In Chapter 5, there is more to show that Curley’s wife doesn’t love him than that he doesn’t love her. She says:
‘I can’t talk to nobody but Curley. Else he gets mad.’
It’s clear that Curley’s wife didn’t marry him for love:
‘Well, I wasn’t gonna stay no place where I couldn’t get nowhere or make something of myself, an’ where they stole your letters. I ast her if she stole it, too, an’ she says no. So I married Curley. Met him out to the Riverside Dance Palace that same night.’
She goes on:
‘I don’ like Curley. He ain’t a nice fella.’
As for Curley’s feelings about his wife, the first quote reminds us that he’s jealous (see the first quote), but that doesn’t necessarily mean that he doesn’t love her. The most we can conclude from that is that he isn’t sensitive to the fact that she is lonely.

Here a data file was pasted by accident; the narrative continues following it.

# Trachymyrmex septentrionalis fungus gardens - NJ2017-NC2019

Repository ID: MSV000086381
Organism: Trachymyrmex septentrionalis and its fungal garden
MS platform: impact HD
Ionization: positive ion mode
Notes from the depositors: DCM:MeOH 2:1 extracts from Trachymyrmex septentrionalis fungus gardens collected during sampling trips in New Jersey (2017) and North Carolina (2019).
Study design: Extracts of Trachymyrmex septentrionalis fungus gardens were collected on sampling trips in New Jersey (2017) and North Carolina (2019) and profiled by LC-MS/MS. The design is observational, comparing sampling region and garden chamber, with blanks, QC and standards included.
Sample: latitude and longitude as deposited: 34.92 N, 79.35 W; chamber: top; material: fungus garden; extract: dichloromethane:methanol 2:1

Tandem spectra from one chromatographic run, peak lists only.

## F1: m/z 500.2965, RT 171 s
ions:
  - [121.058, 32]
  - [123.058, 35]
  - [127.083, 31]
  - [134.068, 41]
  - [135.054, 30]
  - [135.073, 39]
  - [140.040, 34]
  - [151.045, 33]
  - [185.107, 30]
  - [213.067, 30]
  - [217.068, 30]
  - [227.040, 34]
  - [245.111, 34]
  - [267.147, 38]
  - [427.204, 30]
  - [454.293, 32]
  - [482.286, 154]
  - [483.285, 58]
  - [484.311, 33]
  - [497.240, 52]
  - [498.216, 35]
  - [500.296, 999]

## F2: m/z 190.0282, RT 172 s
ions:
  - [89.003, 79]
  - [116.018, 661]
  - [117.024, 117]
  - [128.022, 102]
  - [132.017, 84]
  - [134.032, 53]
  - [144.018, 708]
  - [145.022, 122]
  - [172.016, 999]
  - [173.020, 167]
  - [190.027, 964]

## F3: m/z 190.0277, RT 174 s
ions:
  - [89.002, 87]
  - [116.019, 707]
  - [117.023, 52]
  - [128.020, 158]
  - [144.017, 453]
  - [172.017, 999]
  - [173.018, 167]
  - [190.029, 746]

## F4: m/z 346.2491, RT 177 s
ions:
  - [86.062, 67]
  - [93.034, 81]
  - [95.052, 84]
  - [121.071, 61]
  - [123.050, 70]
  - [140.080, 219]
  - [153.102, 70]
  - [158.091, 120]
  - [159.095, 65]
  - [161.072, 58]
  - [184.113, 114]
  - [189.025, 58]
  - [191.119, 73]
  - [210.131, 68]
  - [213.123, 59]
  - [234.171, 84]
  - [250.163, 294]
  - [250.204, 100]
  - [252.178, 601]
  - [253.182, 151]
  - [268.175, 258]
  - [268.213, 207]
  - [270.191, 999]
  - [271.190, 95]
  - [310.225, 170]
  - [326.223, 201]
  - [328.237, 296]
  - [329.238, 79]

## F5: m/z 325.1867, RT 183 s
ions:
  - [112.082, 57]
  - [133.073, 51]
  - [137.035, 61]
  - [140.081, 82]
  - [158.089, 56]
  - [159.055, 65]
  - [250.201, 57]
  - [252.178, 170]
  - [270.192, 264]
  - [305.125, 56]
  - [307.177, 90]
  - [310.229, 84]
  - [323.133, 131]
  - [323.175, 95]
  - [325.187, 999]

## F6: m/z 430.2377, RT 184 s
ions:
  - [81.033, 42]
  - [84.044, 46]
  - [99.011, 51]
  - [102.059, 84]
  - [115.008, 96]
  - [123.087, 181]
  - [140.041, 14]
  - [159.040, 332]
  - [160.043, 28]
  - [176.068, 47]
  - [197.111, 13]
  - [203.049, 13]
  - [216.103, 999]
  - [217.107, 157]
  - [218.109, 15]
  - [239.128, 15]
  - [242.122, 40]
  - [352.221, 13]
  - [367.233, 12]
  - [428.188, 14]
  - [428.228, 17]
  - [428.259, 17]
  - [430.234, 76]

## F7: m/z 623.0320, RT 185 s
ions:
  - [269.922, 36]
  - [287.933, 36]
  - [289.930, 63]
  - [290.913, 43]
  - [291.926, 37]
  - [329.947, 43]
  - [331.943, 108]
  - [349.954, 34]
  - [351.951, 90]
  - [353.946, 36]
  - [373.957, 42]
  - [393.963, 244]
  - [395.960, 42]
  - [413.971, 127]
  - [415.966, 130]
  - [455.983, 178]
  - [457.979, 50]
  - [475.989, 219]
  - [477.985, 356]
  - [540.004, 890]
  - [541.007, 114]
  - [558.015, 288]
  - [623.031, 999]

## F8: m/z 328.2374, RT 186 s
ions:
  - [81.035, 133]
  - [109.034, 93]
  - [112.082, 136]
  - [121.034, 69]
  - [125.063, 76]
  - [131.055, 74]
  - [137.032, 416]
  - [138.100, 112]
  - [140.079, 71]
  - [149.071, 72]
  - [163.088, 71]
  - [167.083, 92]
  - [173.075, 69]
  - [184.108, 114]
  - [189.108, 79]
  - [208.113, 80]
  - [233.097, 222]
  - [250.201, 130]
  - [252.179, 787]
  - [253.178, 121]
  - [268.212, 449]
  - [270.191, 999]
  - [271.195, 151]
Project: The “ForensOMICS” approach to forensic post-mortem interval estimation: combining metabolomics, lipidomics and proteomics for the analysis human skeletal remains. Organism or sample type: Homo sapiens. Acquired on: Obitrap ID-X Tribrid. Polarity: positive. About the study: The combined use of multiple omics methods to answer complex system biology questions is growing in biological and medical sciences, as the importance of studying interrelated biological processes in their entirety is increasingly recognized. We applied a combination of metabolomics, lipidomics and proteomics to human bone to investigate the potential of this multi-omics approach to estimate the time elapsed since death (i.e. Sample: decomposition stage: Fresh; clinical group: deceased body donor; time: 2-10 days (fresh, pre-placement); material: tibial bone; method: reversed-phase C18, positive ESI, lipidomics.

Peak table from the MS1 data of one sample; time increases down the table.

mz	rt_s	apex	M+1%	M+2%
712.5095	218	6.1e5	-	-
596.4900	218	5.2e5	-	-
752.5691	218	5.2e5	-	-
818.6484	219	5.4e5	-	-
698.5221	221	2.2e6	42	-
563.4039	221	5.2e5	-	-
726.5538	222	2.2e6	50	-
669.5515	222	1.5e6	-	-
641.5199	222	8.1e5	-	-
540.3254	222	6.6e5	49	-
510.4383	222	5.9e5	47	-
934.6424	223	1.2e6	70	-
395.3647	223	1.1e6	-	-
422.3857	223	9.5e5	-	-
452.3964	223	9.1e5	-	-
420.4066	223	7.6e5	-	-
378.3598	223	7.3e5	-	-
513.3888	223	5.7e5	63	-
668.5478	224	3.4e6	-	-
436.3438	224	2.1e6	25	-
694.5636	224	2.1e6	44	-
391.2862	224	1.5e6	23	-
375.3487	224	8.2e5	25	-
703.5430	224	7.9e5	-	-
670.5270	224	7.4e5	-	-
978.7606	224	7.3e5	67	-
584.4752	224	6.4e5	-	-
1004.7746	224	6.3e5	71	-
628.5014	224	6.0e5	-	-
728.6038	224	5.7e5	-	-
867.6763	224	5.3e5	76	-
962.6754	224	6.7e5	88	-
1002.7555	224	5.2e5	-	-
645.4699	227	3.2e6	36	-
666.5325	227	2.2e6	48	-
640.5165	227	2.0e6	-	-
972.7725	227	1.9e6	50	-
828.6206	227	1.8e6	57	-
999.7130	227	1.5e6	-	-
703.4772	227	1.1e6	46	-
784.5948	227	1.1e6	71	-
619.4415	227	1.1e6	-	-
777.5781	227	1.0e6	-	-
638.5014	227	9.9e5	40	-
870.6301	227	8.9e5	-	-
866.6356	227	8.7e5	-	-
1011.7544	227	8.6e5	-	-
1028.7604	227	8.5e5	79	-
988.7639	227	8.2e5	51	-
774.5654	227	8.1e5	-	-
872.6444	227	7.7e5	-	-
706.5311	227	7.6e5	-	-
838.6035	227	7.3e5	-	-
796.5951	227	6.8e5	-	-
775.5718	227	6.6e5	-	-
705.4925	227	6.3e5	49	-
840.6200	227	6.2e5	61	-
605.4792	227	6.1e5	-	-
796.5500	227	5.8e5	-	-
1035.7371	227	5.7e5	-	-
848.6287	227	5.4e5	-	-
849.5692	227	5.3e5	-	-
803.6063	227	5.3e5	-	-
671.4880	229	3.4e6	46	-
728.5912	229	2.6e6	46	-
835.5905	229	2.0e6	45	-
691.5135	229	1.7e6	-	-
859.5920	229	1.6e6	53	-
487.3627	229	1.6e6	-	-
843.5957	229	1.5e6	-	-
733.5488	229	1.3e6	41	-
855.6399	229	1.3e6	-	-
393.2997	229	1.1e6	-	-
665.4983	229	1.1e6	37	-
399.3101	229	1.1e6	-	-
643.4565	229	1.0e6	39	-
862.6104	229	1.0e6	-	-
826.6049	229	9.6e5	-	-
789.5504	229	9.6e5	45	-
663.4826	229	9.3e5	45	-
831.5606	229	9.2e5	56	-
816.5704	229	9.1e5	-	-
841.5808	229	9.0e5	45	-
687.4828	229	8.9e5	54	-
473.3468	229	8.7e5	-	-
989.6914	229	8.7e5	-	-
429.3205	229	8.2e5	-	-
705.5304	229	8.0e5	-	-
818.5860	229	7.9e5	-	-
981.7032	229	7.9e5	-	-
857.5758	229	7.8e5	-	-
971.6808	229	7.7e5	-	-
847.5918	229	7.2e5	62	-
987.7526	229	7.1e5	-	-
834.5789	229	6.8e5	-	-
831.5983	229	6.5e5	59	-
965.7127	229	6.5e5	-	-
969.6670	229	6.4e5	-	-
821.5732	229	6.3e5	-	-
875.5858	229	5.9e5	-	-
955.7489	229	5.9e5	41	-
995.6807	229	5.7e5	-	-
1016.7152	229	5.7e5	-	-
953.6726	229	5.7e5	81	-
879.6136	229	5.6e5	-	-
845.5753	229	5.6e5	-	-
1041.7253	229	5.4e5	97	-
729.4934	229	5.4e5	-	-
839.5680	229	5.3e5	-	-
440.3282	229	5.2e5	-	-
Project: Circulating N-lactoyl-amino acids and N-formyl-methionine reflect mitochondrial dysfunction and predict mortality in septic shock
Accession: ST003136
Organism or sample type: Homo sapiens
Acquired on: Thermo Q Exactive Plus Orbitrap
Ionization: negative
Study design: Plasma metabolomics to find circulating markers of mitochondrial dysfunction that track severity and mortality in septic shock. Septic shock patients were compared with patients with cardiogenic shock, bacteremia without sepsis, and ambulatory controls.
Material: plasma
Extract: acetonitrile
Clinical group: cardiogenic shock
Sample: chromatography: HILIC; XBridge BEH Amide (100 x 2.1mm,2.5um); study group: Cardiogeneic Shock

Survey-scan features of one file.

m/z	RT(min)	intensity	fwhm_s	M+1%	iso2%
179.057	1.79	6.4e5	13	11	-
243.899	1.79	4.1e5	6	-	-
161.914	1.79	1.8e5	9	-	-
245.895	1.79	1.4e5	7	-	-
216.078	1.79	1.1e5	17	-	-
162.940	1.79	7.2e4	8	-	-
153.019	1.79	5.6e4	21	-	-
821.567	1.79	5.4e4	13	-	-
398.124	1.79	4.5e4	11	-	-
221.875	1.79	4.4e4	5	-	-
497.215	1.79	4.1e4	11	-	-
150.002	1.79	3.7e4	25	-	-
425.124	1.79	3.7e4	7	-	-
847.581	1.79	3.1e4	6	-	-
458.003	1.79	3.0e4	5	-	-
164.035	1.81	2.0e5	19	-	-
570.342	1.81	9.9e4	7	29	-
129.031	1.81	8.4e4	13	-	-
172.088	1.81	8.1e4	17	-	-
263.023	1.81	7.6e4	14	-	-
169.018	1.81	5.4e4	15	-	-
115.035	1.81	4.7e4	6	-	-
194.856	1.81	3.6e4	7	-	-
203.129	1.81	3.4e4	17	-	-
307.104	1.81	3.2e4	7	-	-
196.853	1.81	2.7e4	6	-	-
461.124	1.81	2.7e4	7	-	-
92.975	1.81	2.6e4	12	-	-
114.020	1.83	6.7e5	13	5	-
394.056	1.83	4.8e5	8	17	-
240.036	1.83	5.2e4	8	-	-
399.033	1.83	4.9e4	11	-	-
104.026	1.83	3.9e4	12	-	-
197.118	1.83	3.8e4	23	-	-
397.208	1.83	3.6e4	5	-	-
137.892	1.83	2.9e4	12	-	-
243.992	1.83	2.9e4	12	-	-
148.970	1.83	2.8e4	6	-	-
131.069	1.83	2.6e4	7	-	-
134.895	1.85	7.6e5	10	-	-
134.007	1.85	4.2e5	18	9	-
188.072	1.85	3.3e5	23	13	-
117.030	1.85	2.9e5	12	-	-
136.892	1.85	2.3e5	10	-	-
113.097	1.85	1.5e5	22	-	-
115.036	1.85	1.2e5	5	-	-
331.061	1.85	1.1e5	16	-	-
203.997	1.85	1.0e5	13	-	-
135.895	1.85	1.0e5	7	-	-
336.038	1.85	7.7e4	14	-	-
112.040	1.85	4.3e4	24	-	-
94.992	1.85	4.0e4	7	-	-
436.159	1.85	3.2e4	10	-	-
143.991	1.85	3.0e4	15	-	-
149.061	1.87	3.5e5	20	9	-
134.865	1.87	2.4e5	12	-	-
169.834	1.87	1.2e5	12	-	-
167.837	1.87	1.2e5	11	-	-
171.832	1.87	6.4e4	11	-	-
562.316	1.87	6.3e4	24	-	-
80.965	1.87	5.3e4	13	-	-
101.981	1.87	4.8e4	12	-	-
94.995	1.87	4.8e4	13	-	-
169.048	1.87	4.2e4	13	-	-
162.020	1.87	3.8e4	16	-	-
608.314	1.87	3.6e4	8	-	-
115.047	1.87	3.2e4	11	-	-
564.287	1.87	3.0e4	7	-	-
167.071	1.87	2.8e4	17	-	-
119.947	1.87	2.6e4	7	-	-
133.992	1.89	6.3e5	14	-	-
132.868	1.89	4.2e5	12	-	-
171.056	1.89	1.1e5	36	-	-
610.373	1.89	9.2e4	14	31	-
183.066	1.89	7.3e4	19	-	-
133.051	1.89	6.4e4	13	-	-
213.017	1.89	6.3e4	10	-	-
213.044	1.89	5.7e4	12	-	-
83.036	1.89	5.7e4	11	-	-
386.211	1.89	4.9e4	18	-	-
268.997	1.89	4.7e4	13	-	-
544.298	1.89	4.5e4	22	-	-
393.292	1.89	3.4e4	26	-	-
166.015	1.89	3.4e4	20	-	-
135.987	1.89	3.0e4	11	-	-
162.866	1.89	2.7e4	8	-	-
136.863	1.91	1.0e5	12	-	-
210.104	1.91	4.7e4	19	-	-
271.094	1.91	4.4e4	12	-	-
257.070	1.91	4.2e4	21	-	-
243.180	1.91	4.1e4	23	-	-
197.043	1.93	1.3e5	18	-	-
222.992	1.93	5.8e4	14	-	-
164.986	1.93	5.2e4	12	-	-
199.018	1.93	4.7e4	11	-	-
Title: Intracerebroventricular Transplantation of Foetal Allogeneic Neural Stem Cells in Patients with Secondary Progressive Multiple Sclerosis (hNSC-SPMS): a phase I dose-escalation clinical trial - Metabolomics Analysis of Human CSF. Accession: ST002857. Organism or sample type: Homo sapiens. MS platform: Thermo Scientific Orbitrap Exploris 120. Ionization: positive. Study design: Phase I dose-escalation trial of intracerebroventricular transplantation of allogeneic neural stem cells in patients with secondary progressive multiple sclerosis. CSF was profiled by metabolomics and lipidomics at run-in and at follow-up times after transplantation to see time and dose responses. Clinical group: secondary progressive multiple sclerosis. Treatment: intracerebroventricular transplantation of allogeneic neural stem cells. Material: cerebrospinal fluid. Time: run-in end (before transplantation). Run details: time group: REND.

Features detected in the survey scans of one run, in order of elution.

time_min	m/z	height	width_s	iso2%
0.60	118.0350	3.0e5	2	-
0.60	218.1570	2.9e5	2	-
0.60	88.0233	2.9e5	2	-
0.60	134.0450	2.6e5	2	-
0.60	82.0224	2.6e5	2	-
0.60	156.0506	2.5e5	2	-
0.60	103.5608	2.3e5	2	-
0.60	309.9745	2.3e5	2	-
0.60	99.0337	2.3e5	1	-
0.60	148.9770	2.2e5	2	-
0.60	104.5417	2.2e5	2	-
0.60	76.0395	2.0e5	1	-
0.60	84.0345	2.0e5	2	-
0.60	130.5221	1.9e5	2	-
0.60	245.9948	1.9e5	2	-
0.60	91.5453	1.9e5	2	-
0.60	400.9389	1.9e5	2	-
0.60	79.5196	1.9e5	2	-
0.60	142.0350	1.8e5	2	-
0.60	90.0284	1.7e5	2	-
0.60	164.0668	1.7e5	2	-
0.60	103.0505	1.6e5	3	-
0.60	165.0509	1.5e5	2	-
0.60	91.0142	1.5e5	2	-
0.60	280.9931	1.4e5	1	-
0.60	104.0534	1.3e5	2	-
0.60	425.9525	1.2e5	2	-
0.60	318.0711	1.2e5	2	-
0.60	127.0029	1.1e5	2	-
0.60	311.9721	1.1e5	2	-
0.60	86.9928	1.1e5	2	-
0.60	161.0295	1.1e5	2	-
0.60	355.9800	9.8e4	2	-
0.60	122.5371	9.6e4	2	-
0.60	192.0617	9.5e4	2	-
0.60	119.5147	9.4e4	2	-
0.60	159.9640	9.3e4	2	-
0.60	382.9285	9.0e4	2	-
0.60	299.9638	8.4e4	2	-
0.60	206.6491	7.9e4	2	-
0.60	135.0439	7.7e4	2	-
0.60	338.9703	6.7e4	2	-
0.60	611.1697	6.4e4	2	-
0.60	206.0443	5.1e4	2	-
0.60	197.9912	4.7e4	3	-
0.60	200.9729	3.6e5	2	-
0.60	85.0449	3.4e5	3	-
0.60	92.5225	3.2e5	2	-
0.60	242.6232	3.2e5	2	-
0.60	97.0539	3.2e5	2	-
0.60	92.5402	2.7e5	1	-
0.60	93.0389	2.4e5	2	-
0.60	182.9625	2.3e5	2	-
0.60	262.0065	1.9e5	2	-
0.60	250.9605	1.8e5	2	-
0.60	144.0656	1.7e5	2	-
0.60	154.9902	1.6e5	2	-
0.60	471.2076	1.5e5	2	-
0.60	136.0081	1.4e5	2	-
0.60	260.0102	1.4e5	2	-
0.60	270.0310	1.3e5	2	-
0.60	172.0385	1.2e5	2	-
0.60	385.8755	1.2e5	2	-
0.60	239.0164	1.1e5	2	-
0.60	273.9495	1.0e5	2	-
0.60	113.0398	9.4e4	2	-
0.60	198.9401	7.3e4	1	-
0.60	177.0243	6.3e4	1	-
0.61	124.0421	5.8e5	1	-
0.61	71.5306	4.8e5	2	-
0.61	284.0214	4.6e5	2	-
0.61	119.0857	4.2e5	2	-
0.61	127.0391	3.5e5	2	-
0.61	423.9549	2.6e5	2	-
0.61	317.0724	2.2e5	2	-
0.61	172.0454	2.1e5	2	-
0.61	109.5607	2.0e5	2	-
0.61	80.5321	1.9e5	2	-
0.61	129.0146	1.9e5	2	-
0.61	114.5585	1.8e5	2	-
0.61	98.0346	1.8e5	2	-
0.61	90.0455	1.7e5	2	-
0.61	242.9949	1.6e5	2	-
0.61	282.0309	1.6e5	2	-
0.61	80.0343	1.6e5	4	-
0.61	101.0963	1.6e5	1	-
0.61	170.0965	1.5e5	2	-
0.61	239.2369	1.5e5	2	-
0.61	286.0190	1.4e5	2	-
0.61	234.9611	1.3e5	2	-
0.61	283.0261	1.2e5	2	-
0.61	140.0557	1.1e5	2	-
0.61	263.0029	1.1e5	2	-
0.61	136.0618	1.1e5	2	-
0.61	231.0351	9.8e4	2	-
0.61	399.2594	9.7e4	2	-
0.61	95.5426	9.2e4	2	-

Curley’s reaction to her death tells us a bit more. It is Slim, not Curley, who gently checks her neck and touches her cheek. Curley never expresses any sense of loss or sorrow about losing her. Instead, he is furious and determined to get Lennie. Later, when Slim suggests that Curley should stay with his wife, Curley insists that he’s going to be the one to get Lennie.
Slim adds to this impression in talking with George, who wants to protect Lennie by bringing him in rather than shooting him.
‘If we could keep Curley in, we might. But Curley’s gonna want to shoot ‘im. Curley's still mad about his hand.’ (emphasis added)